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New Science Fiction & Fantasy 2023 BRITISH FANTASY AWARD WINNER


1st Nov, 2019


Item image: Interzone 284

Interzone's 2019 cover artist is Richard Wagner



Item image: IZ284 Contents



The Kindest God is Light by Joanna Berry
illustrated by Vincent Sammy 

Item image: The Kindest God is Light

…always in xenopsychological studies, what’s most fascinating is not differences, but similarities.

Pre-Excursion thinkers suggested that an alien mind would be so alien we could never have any points of connection between their sentience and ours. But go back to fundamentals. Any neurology capable of intelligence is a system. Any evolving system will demonstrate typical and atypical functions. Any intelligence that recognises itself as such will eventually identify these functions too, and develop a framework of response. And any intelligence capable of recognising another intelligence will find some point of similarity to relate to them.

More importantly, as we map as yet uncategorised corners of the human mind, alien intelligence has an underrated but inherently valuable gift to offer – an outsider’s perspective.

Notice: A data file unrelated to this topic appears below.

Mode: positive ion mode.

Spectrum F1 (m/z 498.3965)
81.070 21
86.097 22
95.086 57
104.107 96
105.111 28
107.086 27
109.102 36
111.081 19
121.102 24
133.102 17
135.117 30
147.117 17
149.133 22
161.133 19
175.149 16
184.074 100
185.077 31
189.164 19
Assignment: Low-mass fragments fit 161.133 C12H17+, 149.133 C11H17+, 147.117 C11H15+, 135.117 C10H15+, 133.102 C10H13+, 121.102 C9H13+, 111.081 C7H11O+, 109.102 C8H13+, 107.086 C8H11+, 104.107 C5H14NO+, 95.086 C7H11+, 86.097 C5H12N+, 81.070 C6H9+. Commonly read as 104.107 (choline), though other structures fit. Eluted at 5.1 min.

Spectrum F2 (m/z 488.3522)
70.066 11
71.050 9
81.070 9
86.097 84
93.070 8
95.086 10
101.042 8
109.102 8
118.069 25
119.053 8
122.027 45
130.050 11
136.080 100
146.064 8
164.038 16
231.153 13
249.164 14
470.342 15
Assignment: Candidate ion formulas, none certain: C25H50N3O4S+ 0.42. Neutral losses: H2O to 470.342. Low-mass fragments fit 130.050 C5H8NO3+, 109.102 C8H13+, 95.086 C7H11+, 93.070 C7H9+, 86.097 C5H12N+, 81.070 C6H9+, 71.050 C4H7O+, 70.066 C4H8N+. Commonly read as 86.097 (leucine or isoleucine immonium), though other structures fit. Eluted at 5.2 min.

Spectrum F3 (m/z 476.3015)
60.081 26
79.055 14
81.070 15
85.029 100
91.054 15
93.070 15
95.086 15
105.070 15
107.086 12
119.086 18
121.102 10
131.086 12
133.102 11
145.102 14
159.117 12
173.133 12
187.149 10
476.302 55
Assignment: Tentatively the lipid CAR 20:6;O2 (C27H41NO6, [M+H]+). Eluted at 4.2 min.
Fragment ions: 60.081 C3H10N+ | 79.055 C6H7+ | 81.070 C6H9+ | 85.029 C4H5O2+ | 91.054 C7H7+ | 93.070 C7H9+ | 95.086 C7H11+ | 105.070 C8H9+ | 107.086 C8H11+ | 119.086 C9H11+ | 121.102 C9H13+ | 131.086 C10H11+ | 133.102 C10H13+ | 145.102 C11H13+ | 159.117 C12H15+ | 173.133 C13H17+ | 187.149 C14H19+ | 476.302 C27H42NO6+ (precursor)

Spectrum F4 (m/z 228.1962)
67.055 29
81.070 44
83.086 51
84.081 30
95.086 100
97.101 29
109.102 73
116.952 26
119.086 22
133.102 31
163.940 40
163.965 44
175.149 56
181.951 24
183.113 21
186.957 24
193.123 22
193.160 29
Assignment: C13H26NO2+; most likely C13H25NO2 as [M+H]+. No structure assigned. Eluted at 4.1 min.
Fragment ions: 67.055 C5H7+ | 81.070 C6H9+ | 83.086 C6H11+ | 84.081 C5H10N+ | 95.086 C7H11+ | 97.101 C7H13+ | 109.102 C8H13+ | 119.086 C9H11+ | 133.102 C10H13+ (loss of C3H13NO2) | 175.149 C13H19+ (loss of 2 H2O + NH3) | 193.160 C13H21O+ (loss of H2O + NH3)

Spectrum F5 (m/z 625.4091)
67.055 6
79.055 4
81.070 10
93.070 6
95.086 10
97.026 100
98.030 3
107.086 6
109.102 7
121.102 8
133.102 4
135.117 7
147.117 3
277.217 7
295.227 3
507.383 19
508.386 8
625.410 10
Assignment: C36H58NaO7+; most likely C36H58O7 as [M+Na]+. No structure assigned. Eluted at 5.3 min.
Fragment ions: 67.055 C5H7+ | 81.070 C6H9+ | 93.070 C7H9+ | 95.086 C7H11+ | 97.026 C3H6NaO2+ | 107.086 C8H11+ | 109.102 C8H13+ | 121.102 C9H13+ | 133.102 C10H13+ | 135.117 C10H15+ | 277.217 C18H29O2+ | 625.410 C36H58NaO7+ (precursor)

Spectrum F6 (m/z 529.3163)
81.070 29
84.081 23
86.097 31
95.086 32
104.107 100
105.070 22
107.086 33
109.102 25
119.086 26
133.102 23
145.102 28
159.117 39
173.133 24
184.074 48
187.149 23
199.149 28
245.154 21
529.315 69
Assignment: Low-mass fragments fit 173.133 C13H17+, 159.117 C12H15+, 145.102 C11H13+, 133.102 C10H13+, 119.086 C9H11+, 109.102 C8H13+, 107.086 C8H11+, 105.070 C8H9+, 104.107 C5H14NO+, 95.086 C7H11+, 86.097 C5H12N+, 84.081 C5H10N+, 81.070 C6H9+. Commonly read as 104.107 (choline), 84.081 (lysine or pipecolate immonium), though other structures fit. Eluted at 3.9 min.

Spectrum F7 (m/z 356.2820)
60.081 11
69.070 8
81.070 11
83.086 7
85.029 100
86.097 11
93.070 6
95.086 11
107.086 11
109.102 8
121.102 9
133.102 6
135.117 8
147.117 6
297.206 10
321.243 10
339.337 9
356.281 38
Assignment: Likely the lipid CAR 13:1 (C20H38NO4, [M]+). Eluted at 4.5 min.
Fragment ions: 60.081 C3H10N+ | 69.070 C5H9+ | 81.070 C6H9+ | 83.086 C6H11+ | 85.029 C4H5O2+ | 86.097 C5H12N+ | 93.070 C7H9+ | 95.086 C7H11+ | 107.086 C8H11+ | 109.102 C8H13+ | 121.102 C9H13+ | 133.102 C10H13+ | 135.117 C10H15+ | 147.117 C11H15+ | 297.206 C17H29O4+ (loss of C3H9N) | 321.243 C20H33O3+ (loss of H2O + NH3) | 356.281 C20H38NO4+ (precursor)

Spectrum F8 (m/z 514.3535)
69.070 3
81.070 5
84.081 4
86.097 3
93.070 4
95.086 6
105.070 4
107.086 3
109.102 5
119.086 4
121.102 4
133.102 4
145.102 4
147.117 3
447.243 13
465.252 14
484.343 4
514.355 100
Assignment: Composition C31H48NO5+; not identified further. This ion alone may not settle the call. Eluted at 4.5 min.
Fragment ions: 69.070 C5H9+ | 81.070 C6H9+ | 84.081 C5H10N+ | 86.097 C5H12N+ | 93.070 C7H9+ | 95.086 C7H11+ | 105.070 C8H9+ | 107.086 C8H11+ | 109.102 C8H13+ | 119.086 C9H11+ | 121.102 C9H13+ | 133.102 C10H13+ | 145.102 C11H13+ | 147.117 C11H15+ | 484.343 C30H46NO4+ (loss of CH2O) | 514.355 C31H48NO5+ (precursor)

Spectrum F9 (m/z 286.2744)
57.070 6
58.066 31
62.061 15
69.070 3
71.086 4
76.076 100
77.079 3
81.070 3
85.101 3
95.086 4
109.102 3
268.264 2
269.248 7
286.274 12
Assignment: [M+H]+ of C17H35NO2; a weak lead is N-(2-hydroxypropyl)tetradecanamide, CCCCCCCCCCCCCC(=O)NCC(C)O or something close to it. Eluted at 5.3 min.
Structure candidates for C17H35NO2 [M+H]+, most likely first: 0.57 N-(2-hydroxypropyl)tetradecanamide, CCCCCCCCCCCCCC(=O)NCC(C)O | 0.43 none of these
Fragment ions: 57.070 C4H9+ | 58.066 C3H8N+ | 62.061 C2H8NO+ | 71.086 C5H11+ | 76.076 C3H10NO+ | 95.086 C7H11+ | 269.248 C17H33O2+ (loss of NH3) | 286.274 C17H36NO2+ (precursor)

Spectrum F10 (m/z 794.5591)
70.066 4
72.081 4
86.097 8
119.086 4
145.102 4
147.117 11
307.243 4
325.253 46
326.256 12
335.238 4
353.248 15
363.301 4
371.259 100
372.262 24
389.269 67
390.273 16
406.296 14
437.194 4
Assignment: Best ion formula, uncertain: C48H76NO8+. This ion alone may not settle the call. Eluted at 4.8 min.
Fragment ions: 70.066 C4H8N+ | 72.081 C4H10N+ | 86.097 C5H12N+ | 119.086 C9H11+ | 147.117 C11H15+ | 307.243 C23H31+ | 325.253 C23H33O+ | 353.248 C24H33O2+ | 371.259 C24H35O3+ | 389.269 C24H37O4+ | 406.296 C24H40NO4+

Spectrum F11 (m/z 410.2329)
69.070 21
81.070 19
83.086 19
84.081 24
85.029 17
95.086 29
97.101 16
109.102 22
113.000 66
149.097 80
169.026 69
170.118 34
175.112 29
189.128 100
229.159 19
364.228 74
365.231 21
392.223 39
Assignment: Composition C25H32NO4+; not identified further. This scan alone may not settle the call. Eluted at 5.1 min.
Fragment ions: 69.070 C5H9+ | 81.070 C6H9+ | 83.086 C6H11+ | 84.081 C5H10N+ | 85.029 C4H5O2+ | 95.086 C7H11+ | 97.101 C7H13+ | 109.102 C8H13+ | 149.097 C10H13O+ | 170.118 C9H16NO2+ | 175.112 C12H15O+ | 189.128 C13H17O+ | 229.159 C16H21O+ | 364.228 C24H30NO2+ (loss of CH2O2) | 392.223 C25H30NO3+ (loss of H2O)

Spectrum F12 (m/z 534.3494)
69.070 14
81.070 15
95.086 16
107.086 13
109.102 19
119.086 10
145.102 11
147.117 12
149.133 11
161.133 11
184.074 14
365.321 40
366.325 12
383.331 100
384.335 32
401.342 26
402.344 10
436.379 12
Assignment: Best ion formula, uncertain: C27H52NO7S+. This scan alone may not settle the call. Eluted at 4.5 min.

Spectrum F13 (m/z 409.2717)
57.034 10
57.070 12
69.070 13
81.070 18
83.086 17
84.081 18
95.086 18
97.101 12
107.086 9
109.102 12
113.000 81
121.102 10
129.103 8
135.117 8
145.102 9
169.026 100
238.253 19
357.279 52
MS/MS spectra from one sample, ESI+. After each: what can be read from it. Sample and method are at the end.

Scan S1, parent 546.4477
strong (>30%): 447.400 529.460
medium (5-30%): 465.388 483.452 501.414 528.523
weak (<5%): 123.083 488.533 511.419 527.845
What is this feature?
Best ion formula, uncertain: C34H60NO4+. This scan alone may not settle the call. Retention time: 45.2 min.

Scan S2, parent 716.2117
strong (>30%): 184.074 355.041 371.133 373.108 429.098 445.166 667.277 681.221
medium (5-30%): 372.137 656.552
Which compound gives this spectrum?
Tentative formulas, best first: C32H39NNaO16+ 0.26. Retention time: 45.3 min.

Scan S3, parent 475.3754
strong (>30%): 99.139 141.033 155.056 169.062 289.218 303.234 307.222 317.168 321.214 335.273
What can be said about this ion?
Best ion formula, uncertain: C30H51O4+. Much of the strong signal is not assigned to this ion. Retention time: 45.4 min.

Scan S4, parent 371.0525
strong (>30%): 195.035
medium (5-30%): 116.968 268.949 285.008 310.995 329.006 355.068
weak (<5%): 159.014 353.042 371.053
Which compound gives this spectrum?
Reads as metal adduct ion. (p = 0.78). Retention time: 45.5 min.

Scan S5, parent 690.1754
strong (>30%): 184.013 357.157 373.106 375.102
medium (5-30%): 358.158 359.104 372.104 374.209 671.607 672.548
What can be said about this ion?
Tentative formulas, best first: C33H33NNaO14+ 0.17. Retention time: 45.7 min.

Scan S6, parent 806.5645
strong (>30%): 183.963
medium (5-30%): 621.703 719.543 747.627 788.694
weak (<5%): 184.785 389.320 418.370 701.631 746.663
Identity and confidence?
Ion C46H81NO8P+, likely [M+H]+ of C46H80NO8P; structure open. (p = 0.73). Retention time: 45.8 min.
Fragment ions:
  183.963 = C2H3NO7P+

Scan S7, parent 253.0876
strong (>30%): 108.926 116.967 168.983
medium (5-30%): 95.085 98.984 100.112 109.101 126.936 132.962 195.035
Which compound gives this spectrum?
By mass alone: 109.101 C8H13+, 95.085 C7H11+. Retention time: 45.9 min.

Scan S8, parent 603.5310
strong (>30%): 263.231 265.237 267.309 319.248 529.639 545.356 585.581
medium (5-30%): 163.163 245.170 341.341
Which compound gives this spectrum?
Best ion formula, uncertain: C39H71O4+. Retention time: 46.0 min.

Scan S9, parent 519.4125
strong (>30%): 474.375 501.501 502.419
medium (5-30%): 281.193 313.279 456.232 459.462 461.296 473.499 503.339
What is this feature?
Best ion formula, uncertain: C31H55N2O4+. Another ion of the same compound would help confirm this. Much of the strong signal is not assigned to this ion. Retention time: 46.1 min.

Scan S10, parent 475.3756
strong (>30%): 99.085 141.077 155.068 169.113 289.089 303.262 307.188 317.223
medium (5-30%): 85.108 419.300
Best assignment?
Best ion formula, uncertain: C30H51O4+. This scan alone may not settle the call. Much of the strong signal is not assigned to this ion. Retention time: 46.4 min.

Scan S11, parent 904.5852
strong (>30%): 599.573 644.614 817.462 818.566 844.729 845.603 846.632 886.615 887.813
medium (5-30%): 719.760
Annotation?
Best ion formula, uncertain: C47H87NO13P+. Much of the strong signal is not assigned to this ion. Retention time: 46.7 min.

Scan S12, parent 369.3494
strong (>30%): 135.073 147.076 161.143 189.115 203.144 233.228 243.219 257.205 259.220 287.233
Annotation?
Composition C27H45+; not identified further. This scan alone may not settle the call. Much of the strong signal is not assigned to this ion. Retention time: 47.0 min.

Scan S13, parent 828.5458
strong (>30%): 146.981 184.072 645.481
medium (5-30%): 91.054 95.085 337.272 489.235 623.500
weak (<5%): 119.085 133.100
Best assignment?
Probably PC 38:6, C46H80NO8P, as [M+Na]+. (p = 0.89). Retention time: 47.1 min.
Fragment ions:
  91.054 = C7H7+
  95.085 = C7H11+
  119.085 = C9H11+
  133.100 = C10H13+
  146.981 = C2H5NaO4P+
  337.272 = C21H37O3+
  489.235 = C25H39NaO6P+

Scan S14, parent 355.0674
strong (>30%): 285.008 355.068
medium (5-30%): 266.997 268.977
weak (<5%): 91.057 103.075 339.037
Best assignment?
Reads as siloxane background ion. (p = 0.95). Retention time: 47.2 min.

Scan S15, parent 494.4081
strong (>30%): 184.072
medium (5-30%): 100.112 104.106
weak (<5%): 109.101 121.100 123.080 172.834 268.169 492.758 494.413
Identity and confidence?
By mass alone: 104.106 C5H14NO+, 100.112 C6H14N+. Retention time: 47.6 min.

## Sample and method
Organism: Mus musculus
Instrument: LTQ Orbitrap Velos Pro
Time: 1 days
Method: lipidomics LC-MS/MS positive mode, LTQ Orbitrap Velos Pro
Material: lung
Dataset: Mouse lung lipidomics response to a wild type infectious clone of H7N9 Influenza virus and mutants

Aram S. Vikander, Rebuilding the Superego, 2137


She and I and We by Timothy Mudie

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The coffee shop is dimly lit, but still, I keep my head down, taking furtive sips of a latte just to keep something in front of my face. I may be almost forty years older than Nat, but faces don’t change that much, and I don’t want to give myself away. My heart thrills as I watch her climb onto a stool behind a microphone on a small round stage – open mic night set-ups truly will never change – and flip through a sheaf of papers. Sans preamble, she launches into a poem. I recognize it, of course, an old favorite, one she wrote her sophomore year of college. Her voice lilts and rises, caresses my eardrums. I can’t help it; I start to cry. My throat hitches and hops, and I push back from the table before I start sobbing through my gigantic smile. The chair scrapes the linoleum and Nat looks up sharply. Her eyes flash and she stumbles over a line, but recovers. Without looking back, I run from the bar, outside, down the street, into a deserted and dirty alley.


Dent-de-lion by Natalia Theodoridou